The interior design deserves a special mention. Every wall and column is decorated in its unique way. While one features shiny samovars, another is covered with birch tree bark, and the next is all glass bricks. The ceiling is a work of art with its dozens of old decorative window panes, collected from the villages all over the country.
If you go for breakfast, make sure to oder a simple chicken stock (yes, for breakfast!) and green buckwheat porridge with parmesan and vegetables — both were exquisite.
#SibirSibir — Smolenskaya Ulitsa, 8.
What to see nearby: Arbat street.
You might have noticed we love our literary heritage in Russia. If Grand Café Dr. Zhivago was named after Pasternak’s Nobel winning novel, Café Pushkin is the namesake of one of Russia’s greatest poets Alexander Pushkin.
The place is not just popular, I’d say it has a certain notoriety in the city. Considered by some one the best Russian restaurants in Moscow, by others — an overpriced tourist trap, Café Pushkin certainly knows how to make an impression.
The concept is meant to transport you back to the first half of the XIX century, when Pushkin-the-poet was in the midst of creating his masterpieces. Everything — from the interior design, to the old-school language of the menu, to the cuisine inspired by Russian nobility — serves that purpose.
The chef, Andrei Makhov, worked on developing the menu for a year to combine both Russian and French dishes that would represent Pushkin’s times as best as possible. And the prices of those dishes reflect the overall aristocratic character of the place.
I have to stay, I’d recommend coming here if only for the interiors. The restaurant features several themed halls — the Fireplace Hall, the Pharmacy, the Greenhouse, and the Library —designed to resemble a XIX century mansion.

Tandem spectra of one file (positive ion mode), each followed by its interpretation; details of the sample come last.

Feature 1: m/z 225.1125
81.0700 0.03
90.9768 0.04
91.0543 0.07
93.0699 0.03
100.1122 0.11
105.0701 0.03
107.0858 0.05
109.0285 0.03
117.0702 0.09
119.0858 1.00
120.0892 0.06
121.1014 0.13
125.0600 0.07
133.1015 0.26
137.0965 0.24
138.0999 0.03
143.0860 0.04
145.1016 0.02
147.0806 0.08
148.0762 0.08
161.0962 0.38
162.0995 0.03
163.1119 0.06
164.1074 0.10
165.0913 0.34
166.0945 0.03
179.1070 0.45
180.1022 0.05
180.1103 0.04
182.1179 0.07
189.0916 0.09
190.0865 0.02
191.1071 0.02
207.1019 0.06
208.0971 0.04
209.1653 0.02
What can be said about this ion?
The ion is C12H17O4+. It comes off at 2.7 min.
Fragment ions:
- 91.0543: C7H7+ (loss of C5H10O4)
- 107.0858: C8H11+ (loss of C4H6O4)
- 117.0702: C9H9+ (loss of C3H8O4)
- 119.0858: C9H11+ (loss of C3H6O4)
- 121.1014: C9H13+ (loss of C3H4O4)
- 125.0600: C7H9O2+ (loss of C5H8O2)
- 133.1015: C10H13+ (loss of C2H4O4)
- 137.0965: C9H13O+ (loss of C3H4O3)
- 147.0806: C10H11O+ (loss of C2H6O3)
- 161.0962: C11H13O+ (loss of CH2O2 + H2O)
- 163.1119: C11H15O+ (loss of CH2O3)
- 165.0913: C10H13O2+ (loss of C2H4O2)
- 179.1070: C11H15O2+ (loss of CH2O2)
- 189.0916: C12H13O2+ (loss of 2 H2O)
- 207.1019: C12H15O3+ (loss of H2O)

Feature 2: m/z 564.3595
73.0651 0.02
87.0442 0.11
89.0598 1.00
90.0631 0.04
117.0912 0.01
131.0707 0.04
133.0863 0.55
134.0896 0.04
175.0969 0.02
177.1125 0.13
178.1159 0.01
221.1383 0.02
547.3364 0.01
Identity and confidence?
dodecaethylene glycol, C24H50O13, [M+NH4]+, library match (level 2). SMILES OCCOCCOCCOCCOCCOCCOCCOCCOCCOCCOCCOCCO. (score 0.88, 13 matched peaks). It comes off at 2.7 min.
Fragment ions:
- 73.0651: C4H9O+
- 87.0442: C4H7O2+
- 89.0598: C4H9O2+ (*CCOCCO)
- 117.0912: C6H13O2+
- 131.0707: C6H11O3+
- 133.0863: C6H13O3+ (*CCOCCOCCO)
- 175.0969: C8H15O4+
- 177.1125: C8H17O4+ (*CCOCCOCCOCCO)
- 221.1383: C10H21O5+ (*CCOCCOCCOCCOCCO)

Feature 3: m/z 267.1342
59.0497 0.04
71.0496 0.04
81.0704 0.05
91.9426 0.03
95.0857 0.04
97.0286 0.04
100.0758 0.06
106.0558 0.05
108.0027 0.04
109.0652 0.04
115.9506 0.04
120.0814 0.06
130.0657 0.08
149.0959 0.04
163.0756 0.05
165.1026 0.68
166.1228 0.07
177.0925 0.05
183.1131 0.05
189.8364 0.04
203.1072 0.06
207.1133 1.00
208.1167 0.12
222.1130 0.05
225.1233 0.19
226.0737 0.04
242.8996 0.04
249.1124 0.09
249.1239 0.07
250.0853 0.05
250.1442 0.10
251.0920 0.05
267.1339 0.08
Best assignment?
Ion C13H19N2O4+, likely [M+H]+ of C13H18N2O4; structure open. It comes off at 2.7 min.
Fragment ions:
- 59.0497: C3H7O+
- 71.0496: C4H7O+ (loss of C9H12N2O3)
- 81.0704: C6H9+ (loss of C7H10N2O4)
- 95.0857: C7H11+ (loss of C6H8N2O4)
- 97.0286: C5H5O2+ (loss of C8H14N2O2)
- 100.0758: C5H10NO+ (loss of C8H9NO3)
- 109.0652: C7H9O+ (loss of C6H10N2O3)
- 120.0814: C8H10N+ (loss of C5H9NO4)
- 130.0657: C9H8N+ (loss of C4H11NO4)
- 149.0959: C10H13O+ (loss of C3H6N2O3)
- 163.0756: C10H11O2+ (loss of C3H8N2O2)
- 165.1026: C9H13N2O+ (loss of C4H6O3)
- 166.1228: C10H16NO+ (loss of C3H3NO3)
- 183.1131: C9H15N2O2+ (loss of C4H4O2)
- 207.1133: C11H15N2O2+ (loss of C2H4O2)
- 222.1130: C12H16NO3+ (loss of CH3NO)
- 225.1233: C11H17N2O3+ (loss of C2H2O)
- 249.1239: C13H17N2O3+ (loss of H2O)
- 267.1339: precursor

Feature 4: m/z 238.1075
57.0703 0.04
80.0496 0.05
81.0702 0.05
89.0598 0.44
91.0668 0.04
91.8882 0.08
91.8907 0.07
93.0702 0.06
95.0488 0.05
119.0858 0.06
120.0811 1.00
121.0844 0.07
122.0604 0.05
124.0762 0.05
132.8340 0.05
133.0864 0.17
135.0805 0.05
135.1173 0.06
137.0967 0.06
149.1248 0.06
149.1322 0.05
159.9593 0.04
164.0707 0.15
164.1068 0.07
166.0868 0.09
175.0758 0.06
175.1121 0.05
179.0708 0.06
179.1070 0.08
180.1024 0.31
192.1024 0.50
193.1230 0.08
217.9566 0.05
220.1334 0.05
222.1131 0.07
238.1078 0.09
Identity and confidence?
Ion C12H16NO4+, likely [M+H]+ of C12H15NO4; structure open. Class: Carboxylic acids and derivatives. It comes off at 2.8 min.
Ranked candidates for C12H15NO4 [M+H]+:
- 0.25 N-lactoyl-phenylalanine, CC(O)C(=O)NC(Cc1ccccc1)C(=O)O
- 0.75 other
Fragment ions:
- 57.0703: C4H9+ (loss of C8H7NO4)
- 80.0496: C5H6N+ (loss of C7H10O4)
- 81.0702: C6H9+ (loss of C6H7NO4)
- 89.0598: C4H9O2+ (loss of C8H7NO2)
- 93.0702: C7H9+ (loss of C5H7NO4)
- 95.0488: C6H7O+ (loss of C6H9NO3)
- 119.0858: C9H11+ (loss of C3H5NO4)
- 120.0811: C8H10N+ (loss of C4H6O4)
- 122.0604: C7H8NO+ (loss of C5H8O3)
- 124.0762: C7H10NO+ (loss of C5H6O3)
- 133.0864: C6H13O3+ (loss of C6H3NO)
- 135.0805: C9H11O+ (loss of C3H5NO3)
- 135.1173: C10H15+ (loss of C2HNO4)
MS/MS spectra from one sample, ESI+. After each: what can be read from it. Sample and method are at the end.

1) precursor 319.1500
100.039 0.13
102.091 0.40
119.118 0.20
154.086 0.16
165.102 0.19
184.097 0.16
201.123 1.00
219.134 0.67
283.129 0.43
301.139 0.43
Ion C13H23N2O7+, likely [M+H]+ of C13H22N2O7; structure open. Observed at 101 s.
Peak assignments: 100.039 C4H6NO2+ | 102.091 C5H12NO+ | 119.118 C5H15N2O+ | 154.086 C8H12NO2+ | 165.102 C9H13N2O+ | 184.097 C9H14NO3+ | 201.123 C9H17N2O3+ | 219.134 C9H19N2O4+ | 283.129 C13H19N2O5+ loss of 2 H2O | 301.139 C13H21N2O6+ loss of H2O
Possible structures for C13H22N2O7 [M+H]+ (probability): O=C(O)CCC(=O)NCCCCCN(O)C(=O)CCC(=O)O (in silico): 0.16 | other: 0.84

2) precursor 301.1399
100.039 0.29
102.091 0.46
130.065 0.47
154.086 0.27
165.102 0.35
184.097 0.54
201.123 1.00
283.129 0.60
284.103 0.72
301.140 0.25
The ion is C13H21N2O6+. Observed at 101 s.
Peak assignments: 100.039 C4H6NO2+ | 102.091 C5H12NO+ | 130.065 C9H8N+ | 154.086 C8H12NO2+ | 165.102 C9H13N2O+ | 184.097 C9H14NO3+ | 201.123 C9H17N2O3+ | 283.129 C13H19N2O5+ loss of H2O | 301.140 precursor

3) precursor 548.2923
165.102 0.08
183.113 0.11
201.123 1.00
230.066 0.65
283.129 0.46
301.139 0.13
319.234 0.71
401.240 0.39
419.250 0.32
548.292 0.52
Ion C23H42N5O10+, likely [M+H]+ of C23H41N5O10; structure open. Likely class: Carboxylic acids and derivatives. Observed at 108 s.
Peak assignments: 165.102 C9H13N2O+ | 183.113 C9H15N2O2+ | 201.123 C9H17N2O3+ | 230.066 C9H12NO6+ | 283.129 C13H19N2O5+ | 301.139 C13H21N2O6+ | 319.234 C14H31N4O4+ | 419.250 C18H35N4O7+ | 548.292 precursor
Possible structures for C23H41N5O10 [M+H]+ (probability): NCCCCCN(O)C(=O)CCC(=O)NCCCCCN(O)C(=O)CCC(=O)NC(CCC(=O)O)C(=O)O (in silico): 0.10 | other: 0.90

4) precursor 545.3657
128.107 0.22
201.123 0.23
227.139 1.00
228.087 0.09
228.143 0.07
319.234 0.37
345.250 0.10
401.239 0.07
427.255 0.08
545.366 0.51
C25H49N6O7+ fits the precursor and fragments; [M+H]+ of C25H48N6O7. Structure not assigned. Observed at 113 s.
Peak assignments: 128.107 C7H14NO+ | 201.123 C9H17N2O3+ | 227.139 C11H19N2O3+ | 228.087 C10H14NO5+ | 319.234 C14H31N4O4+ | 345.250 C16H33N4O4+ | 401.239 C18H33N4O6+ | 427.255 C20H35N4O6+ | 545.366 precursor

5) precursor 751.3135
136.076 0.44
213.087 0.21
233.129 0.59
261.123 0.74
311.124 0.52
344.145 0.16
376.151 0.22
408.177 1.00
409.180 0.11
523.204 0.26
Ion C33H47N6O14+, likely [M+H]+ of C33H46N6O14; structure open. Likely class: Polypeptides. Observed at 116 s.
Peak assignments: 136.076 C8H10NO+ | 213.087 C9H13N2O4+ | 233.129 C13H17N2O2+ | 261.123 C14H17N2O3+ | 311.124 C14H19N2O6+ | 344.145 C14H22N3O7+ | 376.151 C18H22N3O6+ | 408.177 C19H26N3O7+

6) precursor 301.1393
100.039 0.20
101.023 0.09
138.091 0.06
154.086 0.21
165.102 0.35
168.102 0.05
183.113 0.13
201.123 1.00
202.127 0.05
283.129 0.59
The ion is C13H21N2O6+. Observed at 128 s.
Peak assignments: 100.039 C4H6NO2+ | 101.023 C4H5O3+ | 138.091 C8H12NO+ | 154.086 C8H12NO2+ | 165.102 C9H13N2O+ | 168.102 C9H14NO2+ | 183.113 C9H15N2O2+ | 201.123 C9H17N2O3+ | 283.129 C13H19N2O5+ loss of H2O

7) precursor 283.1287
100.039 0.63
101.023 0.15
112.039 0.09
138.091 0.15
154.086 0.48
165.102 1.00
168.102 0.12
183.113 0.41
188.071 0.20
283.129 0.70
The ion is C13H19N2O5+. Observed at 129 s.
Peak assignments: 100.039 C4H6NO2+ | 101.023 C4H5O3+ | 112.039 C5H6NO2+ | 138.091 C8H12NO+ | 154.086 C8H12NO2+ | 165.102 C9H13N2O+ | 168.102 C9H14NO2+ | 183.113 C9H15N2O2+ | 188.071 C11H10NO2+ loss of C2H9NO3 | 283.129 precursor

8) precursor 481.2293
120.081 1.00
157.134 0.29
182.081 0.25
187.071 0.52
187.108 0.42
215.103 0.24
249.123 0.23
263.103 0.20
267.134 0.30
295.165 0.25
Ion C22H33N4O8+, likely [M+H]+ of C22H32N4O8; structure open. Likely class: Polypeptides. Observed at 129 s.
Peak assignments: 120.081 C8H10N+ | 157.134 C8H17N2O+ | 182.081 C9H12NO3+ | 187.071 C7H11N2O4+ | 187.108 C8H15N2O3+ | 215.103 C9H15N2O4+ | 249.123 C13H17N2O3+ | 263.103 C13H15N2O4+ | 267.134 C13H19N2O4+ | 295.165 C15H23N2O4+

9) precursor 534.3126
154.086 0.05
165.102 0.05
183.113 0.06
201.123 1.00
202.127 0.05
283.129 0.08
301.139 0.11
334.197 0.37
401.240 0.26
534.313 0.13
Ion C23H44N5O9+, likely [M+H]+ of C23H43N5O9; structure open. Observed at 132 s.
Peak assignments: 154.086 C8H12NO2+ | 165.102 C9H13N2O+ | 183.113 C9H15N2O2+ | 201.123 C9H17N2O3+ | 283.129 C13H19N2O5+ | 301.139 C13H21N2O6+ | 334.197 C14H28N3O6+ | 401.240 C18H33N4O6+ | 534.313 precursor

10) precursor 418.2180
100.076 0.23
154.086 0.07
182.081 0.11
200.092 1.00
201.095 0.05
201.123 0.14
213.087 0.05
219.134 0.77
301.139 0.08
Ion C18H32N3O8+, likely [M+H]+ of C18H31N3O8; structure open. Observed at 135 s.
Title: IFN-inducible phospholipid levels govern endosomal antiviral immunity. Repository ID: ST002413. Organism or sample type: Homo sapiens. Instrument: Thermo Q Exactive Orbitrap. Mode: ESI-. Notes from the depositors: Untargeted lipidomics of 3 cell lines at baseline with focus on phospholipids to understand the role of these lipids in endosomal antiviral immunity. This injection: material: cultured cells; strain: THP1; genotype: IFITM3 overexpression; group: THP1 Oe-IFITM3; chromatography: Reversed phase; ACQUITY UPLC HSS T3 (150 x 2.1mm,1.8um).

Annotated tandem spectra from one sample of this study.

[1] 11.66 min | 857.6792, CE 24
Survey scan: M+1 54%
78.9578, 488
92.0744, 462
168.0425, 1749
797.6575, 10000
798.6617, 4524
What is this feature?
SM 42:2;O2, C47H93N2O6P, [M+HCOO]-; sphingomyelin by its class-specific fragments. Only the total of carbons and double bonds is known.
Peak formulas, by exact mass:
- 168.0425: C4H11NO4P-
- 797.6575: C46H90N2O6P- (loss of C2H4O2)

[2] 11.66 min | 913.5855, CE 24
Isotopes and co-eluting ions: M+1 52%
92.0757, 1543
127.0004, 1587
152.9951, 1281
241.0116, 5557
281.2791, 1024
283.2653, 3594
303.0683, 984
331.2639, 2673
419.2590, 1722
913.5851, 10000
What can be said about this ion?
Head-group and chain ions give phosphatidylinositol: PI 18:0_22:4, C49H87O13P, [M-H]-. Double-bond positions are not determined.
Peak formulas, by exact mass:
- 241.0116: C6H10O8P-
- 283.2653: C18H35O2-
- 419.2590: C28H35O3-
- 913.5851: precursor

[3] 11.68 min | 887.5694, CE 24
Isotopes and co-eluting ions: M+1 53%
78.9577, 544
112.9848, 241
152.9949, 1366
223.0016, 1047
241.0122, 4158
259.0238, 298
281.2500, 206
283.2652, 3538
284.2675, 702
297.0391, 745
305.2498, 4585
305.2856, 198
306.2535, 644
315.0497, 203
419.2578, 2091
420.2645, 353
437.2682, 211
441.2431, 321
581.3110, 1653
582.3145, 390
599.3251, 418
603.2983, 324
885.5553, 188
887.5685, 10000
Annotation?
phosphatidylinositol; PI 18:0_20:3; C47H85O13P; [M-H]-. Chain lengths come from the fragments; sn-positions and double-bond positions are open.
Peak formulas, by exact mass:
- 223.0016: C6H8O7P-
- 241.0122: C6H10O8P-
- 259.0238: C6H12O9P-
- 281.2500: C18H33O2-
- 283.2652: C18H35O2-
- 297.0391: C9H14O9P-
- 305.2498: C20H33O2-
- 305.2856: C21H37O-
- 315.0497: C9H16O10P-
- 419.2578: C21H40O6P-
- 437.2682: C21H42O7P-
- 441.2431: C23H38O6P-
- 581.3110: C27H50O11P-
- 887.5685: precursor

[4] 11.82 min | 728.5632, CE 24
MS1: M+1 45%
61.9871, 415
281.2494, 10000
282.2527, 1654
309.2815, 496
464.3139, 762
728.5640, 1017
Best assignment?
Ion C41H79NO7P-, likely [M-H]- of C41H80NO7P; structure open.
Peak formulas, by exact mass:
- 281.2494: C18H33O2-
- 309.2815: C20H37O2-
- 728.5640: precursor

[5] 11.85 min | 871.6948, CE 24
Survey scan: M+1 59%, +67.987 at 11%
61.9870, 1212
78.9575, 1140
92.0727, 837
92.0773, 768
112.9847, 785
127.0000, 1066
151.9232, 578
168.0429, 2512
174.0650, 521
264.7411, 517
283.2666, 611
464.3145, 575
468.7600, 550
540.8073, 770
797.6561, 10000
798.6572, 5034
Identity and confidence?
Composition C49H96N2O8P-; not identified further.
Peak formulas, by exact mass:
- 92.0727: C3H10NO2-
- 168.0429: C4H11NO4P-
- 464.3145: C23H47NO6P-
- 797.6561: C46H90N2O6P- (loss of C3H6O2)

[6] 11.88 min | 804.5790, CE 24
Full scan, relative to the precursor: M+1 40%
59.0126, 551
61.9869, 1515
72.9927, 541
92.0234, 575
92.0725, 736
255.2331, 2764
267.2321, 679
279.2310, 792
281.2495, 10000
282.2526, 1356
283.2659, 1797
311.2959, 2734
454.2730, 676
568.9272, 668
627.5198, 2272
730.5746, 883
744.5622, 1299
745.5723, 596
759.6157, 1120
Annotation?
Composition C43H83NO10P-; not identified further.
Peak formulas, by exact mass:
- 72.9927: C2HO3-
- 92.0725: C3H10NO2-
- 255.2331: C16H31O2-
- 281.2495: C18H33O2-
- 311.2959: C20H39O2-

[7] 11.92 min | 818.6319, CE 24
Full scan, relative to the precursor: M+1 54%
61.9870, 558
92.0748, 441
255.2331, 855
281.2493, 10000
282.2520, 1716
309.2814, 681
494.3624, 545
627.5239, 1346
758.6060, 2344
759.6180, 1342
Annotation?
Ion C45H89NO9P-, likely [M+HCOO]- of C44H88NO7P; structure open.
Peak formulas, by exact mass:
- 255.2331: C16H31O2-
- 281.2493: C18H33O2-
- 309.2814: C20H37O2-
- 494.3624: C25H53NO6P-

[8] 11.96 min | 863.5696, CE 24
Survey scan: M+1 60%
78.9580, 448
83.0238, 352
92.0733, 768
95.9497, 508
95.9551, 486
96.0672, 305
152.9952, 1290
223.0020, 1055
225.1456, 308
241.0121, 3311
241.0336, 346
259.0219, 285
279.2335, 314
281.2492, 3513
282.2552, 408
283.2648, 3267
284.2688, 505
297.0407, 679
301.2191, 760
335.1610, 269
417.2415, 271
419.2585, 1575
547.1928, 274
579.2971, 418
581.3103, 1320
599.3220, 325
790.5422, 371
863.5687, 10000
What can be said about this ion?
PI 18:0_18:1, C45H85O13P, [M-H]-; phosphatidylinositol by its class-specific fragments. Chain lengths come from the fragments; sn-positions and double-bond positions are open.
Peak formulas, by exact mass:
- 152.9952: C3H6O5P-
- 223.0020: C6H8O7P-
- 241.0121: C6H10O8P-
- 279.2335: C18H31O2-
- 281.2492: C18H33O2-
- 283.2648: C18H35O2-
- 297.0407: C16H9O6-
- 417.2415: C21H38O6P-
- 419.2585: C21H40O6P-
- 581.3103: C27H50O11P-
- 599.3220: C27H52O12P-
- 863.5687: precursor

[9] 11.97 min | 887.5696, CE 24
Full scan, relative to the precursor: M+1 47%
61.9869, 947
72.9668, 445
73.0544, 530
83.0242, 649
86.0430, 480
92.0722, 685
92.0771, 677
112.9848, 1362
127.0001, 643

If you don’t want to pay a pretty penny for this extravagant experience, book a table for breakfast or lunch. The prices are more “democratic”, as we say in Russia, compared to dinner time.
Café Pushkin — Tverskoy Blvd, 26А.
What to see nearby: Pushkin Square, Eliseevsky store, Red Square (15 minutes walk away).
Stolovaya №57 at GUM
“Stolovaya” is Russian for “canteen”, and Stolovaya №57 is one of the most famous canteens in the country. This down-to-earth affordable joint is located inside one of the most expensive department stores in Moscow — GUM on Red Square. Just pass all the Cartier, Dior, and Fendi stores and find your way up to the third floor.
Here you’ll see a long line of people. Join in and fear not: the line moves quickly. The most important thing to know at a Soviet-style stolovaya is that you have to make decisions quickly unless you want the staff to scold you in Russian (it’s terrifying).
Self-service is what makes a meal here cheap and quick. Take a tray and fill it up with plates of olivier, beef stroganoff, and pirozhki. Do not forget about kompot (a warm fruit drink) and maybe a Napoleon cake for dessert.
My favorites here are eggplant rolls filled with cheese and an insane amount of garlic, Olivier (referred to as “Russian salad” outside of Russia), and okroshka (cold summer-time soup).
A little know-before-you-go: at Russian canteens it’s not nice to occupy a table before you get your food. Get in line first, pay the bill — an empty table will be there waiting for you, not to worry.